Mystery and crime books from Australia. News, views, reviews, releases and author appearances - crime fiction in Australia. Crime novels, mystery novels, detective stories, police procedural books, thrillers and soft-boiled mysteries
Thursday, September 06, 2007
The espionage / thriller subgenre has been through a bit of a change of direction over the past few years. In the 60s and 70s it was all about the Cold War and US and British spies fought the Russians and the East Germans. In the 80s we drifted over to a war against South American drug lords thanks to a Tom Clancy novel or two. These days the enemy is the terrorist. And whether he comes from the Middle East or Indonesia, Russia or East Germany or Colombia, the stakes are usually the same. The lives of millions of unsuspecting people are in the hands of a few brave soldiers working covertly at an incredibly high level of efficiency.
Mark Abernethy continues this fine tradition with his stirring debut thriller, Golden Serpent. It's a novel that is quite reminiscent of a Tom Clancy thriller or, if you want to remain closer to home, a David A. Rollins thriller.
The protagonist is Alan "Mac" McQueen, a spy with the Australian Secret Intelligence Service (ASIS) who is within spitting distance of retirement. But getting out of the intelligence game is a lot more difficult than simply applying for a new job and his superiors give him one last assignment.
Mac's assignment is to locate and return an Australian agent who had been posted to the Australian Embassy in Jakarta but is now missing. She may have been kidnapped or she may have turned and has disappeared of her own free will. Either way she has to be found.
To help him on his mission he has at his disposal a team of US Green Berets who will provide a lot of the hands-on "wet work". They will also provide us with heaps of action sequences to get our teeth into. But once he arrives in Jakarta and contacts his informant there Mac soon learns that this job will be anything but straightforward. There are killers on his trail and he's not sure whose side they're actually on. Before he knows what has happened he has strong suspicions that someone from his office is working against him.
His mission becomes even more complicated when he learns that one of the men he is chasing is Abu Sabaya, one of the most highly organised and dangerous terrorists in the world. This comes as a nasty shock to Mac because he thought he had killed Sabaya 5 years earlier. Now he finds that not only is he alive but he is also in possession of a bulk load of a deadly nerve agent known as VX and is threatening to unleash it on one of the most populous cities in Asia.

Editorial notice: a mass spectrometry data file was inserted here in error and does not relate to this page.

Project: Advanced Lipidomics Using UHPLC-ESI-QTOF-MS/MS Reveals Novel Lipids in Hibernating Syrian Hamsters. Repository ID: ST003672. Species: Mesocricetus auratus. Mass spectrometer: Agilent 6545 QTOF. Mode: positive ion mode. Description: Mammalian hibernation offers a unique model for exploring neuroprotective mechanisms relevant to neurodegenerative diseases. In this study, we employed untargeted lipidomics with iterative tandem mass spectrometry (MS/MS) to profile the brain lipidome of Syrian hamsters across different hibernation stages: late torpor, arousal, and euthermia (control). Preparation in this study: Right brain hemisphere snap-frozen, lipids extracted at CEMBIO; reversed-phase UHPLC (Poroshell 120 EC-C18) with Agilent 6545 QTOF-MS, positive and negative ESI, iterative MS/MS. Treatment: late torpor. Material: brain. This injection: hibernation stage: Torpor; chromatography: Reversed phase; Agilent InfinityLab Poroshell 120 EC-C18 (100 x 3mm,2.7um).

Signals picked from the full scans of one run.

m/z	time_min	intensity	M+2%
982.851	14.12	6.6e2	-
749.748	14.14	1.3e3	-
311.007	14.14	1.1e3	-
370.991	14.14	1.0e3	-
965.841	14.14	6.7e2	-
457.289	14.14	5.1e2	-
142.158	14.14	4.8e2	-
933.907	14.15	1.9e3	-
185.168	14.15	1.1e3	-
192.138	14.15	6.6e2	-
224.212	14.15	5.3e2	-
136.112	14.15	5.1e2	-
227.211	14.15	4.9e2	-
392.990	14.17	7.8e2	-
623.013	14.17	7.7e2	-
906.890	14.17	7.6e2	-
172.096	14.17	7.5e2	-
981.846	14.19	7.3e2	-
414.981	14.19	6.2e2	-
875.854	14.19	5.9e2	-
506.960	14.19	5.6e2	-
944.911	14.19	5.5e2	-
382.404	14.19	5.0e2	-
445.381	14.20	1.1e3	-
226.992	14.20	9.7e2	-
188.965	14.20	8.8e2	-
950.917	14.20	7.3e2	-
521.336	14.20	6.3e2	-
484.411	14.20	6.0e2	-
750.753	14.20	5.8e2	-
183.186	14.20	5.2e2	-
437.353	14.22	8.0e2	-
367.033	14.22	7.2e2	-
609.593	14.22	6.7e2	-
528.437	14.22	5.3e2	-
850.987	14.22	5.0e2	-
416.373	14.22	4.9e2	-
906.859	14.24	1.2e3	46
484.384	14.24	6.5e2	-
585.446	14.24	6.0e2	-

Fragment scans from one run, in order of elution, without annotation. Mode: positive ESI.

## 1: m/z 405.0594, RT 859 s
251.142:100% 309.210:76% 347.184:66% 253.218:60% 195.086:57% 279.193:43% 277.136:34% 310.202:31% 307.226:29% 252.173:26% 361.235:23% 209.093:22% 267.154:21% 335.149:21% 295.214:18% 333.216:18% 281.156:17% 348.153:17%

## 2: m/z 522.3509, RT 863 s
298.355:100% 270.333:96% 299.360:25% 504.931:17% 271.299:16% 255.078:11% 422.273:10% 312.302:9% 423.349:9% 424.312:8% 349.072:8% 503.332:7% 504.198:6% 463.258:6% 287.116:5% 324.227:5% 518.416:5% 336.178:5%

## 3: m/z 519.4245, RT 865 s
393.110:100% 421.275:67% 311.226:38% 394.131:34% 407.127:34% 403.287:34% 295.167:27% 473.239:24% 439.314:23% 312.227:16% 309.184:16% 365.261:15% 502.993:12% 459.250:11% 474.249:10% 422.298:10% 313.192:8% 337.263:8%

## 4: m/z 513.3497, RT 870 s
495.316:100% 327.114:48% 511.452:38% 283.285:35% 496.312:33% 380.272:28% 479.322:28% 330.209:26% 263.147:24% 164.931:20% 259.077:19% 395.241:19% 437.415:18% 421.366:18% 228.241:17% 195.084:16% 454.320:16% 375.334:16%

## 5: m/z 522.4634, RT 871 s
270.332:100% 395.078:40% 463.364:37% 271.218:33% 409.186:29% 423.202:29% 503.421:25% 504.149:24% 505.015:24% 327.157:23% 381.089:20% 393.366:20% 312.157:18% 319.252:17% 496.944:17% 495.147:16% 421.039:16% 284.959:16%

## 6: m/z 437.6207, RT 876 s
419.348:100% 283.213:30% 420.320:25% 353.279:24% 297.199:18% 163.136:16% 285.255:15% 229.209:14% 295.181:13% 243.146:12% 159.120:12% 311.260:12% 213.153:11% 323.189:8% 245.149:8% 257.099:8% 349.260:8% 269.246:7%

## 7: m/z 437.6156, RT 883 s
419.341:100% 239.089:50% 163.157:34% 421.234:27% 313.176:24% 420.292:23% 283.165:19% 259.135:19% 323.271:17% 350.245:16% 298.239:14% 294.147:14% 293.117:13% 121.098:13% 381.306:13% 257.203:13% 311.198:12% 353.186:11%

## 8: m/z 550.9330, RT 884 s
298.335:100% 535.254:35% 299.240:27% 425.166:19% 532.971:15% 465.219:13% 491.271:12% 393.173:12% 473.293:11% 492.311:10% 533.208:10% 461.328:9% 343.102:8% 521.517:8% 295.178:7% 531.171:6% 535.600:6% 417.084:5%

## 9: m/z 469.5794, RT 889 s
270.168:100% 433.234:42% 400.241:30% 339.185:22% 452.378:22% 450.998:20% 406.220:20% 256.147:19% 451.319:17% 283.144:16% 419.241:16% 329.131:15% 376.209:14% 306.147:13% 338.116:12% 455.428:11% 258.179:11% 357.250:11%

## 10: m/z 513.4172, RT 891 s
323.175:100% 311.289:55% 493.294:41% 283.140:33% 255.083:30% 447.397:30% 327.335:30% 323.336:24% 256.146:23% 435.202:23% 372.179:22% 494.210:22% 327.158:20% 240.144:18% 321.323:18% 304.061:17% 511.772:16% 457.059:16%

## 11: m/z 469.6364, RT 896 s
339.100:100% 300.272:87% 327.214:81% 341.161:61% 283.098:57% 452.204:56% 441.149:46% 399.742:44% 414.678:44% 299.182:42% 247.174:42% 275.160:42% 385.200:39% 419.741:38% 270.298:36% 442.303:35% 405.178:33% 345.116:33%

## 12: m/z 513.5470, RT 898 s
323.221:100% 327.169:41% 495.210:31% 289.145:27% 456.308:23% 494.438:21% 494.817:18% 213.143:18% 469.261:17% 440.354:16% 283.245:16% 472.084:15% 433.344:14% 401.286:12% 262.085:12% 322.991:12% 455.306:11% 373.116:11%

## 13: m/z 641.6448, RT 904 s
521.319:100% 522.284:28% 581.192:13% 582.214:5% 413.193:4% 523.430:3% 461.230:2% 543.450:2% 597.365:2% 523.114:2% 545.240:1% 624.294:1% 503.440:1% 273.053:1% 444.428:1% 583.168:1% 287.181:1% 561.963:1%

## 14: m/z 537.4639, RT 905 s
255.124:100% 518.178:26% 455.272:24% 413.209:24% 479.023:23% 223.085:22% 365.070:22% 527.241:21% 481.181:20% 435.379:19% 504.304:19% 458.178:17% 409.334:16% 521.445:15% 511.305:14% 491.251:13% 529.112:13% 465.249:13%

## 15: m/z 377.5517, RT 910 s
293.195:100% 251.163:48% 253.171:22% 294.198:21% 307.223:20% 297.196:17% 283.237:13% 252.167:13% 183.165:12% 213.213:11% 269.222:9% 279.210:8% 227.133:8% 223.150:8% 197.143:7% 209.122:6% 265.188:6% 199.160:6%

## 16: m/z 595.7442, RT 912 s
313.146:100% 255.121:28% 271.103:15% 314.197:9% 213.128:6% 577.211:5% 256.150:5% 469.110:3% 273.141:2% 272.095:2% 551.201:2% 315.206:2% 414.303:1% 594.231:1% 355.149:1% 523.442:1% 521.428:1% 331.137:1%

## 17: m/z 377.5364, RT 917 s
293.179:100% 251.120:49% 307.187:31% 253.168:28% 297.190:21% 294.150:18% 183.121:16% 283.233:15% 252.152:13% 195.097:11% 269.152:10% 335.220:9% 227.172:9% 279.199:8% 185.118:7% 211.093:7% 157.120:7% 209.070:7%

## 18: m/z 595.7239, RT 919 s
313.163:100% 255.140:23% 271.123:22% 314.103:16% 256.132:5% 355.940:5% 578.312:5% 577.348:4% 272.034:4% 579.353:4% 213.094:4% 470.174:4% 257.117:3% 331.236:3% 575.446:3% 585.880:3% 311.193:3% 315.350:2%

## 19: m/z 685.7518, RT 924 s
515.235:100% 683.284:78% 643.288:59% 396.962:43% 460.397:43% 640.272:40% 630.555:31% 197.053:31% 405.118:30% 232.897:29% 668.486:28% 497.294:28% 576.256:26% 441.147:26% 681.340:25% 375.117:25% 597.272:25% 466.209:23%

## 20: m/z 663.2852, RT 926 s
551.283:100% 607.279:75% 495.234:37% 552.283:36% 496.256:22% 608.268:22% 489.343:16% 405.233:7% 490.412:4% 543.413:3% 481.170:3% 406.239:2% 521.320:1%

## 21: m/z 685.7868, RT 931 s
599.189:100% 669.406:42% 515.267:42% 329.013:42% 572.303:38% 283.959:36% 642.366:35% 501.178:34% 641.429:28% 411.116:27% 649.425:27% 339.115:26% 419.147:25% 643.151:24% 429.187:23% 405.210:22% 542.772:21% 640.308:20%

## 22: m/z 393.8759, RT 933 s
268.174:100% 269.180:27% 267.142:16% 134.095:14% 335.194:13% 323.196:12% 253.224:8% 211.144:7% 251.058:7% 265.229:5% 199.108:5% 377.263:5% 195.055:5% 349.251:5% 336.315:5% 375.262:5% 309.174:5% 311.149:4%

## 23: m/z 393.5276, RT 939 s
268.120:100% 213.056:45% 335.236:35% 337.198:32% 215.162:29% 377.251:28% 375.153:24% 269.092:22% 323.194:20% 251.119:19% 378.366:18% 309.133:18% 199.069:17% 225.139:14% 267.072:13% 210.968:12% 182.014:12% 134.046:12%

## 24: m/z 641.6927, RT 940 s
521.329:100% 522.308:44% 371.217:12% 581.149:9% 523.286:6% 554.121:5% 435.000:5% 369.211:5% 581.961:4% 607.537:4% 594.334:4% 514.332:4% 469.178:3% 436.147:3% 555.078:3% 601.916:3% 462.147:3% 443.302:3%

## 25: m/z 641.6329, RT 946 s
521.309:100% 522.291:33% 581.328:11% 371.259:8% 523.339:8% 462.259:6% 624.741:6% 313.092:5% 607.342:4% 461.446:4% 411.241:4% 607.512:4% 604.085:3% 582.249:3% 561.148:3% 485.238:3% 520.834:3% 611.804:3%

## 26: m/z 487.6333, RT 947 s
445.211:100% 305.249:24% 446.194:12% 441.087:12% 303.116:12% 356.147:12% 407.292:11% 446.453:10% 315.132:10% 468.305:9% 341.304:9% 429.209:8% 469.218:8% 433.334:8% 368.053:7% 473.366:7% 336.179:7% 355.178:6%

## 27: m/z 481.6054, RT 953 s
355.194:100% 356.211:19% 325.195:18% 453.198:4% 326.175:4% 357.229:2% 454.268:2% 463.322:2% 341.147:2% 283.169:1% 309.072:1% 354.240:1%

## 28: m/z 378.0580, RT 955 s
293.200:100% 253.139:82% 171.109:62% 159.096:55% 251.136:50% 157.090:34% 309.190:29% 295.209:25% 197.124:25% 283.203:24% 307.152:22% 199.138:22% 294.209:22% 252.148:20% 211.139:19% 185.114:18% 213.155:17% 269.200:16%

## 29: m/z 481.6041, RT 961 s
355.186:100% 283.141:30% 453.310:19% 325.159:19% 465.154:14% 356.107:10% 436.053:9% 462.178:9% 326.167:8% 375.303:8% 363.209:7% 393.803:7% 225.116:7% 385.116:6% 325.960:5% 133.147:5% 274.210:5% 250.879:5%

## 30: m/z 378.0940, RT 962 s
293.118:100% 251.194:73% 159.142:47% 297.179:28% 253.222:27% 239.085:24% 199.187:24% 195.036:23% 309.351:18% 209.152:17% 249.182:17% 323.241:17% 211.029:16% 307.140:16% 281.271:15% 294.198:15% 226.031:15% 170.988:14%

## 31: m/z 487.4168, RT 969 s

If only that was all Mac had to worry about. This is only the beginning of a very bad week for the retiring intelligence agent.
Covert operations involving highly trained men such as US Green Berets or British SAS soldier, who have been given a licence to infiltrate enemy camps and use whatever force they deem necessary is generally a recipe for a fast-paced thriller. This is exactly what Golden Serpent delivers. Plenty of Aussie dialogue is mixed in with full-on action sequences performed by professional soldiers unencumbered by annoying obstacles like consciences and rules of engagement. When the mission involves using whatever force is deemed necessary you can be sure that there will be plenty of force used.
The book reaches ever-increasing high points as one mission carries on into the next, each one more dangerous that the last. Failure carries ever greater implications as we go along, too, as we are taken from one crisis to the next. It slowly becomes apparent that we are being drawn into a complicated scenario with the waters muddied by a complex web of lies and deceit making it difficult for Mac to operate.
Abernethy uses a subtle but effective technique to generate an insidious fear of the unknown feeling about the mission by never letting us catch a glimpse of the men that Mac is pursuing. Their names are mentioned often so that they are given an other-worldly aura about their power, but they remain tantalisingly insubstantial for much of the story.
Often times in these kinds of books (action / adventure) the hero is portrayed as an emotionless automaton who wades into battle with nary a second's thought to the danger that lies ahead. These kinds of guys are about as difficult to feel any affinity with as you can get with the average Joe reader encumbered with a normal helping of fear. With Alan McQueen you've got a guy who is fully responsive to what lies ahead and his body reacts in much the same way as I would imagine mine would - the sweating, the racing heart, the adrenaline, the vomiting - all natural human reactions and all attributable to our hero.
Fans of high volatile, well-planned covert operations will enjoy Golden Serpent as it charges fearlessly into battle. A balance of action and political intrigue backed by a protagonist with whom it is easy to identify makes it an easy to digest thriller.